The Montana Republican Legislative Campaign Committee, which works to elect Republicans to the state House and Senate, sees the dynamics of the June primary as typical.

“The split in the Republican Party is no different than it has been in the past, and there is a similar struggle between moderates and more progressive candidates in the Democratic Party,” said Rep. Greg Hertz, of Polson and the committee’s chair. “The hope is that we can come together as a caucus to pass legislation that is good for Montana.”

For Hertz, the most important issue is not the candidates themselves but the changes to the election that stem from COVID-19. Without the ability to speak to voters, he said first-time candidates are at a disadvantage.

“Our districts in Montana are small enough that candidates can knock on the doors of and speak to all of our constituents,” Hertz said. “In Montana, we really value getting to talk directly to voters. We can’t do this, and it’s hampering our campaigns.”

Democratic primary

There are two contested Democratic primaries, which, similar to the Republican primaries, are races between more moderate and more liberal candidates.

The House District 61 primary winner will go on to represent the district because no Republicans are running for the east Bozeman seat.

Incumbent Jim Hamilton, a retired financial advisor and key Democratic voice on taxes and the budget, is running against the more liberal Brian Close, a tax lawyer who has been endorsed by the Montana Federation of Public Employees and the Montana AFL-CIO.

Like the Republicans, Democrats have a contested primary in House District 64, which runs from Four Corners to West Yellowstone. The Democrats see the district as one they can flip because the district’s demographics have changed as the Gallatin Valley has grown.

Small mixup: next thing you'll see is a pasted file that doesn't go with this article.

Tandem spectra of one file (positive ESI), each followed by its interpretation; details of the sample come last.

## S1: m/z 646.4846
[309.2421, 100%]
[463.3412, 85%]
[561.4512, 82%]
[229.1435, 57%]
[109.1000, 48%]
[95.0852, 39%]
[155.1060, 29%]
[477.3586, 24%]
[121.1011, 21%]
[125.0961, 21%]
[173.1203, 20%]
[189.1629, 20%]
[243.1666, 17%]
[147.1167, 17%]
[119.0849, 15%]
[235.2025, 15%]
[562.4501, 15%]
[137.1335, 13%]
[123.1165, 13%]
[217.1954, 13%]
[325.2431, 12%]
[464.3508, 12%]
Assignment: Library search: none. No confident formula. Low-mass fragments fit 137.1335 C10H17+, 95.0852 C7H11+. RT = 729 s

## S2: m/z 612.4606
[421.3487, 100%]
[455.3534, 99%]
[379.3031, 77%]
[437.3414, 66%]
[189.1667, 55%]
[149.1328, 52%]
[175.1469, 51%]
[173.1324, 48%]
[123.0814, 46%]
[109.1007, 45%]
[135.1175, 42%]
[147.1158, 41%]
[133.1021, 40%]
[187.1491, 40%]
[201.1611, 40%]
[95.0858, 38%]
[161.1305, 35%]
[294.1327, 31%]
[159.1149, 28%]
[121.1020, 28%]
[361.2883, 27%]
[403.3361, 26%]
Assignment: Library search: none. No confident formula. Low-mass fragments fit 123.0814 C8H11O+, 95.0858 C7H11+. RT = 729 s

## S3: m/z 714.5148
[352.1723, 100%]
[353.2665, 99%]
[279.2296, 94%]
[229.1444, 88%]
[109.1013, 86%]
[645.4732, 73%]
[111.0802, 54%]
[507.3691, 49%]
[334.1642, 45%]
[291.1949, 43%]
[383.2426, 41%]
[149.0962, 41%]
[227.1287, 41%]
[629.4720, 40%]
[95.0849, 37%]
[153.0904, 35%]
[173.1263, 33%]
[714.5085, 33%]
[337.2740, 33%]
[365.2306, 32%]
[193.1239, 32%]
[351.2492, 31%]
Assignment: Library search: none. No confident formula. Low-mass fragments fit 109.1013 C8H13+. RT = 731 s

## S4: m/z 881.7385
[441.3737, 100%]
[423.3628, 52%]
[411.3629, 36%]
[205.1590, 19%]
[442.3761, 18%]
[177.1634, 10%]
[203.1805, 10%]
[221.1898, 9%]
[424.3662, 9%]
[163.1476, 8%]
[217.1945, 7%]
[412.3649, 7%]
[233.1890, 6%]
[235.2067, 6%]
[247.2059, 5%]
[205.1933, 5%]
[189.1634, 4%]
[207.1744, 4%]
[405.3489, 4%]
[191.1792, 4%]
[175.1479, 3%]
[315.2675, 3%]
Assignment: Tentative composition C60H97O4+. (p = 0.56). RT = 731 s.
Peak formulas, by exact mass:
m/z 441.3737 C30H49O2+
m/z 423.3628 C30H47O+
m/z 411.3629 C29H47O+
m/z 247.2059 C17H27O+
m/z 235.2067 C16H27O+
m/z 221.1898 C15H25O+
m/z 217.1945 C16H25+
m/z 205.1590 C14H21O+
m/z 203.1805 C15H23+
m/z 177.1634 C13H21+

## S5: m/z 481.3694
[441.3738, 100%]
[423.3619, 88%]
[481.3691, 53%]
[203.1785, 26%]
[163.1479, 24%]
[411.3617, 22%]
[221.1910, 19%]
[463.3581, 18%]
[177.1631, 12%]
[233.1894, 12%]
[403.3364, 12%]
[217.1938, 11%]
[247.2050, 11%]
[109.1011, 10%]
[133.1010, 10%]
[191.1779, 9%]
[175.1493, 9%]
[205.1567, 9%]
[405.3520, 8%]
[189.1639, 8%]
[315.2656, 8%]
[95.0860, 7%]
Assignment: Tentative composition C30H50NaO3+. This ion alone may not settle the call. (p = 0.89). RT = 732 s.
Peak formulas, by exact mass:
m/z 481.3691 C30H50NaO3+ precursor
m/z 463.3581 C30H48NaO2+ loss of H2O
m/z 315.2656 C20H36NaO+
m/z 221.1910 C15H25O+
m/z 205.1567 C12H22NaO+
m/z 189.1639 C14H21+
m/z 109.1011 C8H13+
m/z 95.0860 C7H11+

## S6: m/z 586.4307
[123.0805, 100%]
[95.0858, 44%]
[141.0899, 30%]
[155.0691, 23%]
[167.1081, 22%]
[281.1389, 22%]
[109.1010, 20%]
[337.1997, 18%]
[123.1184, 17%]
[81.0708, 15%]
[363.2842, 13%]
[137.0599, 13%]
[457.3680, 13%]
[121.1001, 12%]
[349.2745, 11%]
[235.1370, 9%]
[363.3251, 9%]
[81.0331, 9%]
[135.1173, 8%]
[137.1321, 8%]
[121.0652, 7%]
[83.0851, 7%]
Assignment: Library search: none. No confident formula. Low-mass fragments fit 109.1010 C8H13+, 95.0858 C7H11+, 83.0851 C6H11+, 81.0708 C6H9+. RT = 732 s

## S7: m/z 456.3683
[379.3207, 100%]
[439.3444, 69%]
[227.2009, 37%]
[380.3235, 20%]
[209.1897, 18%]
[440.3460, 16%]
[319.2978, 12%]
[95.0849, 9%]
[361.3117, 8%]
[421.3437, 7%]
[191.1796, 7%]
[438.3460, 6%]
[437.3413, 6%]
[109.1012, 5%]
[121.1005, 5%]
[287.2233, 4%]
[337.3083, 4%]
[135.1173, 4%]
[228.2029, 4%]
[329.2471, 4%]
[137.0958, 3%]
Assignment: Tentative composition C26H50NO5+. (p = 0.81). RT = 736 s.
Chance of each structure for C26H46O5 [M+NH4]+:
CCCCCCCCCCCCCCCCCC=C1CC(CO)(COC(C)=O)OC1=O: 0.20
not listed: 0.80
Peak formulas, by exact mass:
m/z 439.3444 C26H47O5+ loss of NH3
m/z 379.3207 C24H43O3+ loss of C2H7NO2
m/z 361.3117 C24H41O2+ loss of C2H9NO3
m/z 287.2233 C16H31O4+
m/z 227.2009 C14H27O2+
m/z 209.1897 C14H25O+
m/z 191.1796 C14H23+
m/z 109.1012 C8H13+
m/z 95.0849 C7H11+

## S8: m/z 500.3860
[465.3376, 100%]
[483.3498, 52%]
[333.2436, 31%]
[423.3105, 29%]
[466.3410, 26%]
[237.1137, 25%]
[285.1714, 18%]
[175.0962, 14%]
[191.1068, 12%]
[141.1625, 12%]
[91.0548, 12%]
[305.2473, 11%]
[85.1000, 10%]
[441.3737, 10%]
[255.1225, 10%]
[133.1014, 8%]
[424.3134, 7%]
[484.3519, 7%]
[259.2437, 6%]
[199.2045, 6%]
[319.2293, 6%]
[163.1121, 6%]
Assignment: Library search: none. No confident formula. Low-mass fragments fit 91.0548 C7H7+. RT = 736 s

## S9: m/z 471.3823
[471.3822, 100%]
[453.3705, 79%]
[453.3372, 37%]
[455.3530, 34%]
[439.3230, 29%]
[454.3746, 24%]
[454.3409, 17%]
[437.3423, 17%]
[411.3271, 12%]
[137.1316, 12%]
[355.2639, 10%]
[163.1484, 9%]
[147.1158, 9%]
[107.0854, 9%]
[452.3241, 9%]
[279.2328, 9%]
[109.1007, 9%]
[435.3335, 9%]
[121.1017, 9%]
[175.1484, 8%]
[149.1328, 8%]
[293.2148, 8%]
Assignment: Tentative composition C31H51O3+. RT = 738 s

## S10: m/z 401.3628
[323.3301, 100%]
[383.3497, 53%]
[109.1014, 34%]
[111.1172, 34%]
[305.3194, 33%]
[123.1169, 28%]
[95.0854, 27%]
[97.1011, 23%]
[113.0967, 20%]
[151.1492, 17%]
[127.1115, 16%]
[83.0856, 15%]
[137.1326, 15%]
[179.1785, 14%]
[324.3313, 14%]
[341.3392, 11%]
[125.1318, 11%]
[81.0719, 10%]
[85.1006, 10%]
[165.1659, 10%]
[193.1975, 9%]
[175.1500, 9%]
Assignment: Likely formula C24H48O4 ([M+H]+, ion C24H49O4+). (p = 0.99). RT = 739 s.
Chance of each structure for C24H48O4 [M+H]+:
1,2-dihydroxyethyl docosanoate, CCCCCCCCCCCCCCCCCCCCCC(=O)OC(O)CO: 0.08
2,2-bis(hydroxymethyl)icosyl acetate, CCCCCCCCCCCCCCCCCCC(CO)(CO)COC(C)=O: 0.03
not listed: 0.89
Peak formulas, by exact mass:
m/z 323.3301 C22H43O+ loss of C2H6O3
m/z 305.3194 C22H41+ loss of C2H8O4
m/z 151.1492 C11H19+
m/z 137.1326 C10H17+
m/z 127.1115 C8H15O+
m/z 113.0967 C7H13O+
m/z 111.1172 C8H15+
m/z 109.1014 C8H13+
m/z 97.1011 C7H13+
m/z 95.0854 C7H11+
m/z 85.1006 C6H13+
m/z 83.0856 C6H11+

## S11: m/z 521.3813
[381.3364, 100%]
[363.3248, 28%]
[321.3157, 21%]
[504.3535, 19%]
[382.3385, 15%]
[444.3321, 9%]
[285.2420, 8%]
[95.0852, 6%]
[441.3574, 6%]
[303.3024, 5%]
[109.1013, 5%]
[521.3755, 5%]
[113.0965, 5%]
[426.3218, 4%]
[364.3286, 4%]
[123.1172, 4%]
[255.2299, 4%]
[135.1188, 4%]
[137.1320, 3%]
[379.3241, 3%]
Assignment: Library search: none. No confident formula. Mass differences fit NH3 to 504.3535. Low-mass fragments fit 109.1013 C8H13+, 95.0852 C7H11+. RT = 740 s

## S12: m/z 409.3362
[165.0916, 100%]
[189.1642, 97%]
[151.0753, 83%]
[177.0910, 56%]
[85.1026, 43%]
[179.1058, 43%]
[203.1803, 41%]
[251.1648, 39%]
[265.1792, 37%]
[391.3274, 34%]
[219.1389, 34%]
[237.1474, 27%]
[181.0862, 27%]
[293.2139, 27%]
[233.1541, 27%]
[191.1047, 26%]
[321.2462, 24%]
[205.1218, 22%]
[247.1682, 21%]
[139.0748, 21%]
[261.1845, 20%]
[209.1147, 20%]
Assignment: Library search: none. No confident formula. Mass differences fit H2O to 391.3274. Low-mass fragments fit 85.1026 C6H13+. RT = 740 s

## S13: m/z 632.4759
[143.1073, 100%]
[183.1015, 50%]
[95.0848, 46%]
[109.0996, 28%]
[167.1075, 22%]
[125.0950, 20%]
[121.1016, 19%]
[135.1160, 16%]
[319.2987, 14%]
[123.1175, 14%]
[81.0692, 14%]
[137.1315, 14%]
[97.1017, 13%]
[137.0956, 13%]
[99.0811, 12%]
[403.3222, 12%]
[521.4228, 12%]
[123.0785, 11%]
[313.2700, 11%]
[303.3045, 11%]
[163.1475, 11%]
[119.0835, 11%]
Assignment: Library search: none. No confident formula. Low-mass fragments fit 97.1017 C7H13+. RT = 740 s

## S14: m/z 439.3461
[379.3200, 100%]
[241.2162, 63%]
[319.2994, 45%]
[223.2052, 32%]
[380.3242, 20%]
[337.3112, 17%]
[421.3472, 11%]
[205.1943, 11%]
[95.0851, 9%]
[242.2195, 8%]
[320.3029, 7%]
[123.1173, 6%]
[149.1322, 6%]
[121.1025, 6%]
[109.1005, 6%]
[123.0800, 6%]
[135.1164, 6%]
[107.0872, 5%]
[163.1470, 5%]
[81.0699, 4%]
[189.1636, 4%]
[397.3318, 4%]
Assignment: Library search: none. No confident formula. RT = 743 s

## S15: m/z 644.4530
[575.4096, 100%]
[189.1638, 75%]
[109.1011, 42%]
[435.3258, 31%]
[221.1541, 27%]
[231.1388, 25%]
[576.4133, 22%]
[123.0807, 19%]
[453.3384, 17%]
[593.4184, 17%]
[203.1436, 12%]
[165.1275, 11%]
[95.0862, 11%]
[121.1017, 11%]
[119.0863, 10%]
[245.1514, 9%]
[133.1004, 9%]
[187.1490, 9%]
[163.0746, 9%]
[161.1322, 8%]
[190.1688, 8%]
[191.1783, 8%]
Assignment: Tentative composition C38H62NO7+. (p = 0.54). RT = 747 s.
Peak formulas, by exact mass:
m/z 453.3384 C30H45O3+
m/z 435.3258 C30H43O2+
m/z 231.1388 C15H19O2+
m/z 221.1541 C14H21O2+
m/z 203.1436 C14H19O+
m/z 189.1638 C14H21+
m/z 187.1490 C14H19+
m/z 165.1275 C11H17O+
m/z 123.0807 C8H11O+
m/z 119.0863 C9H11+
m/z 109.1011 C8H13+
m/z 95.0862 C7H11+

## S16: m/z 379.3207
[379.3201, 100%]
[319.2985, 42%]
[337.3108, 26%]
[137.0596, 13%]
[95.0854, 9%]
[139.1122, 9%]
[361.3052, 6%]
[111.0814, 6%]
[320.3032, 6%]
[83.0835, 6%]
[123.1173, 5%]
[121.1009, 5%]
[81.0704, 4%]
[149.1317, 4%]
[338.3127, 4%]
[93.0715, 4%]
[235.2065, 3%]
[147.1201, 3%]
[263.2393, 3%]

Democrats will choose between Brian Popiel, the owner of Arete Builders in Bozeman and a vocal member of the Southwest Montana Building Industry Association, and Josh Seckinger, a fly-fishing guide, who ran a brief failed campaign for U.S. Senate during which he voiced support for more liberal policies like Medicare for All.

Flipping House District 64 is a priority for Democrats, who are looking to change the composition of the state House where they hold 42 seats — nine shy of the majority.

“We lost some races in 2018 by a slim margin and do think it’s realistic to capture these and gain a majority in the House,” said Sen. Pat Flowers, a member of the Montana Democratic Legislative Campaign Committee. “With a majority, we can better help working families and continue the fight for better access to affordable health care, which has become even more important to voters with this pandemic.”

However, COVID-19 is changing the election.

“It almost feels inappropriate to even be talking about politics right now,” said Flowers, who represents southern Gallatin County. “We need to work together to get through this public health and economic crisis. That — not the election — is our No. 1 priority.”

The Gallatin County Democrats have been scrambling to provide information to voters, restructuring long-planned events and figuring out what campaigning looks like without personal interactions. There is no way to know how the changes will play out on June 2.

“Politics in Montana is difficult in the best of times,” said Gallatin Democrats chair Elizabeth Marum. “I would say it’s impossible to predict in the time of COVID-19.”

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Perrin Stein can be reached at pstein@dailychronicle.com or at 582-2648.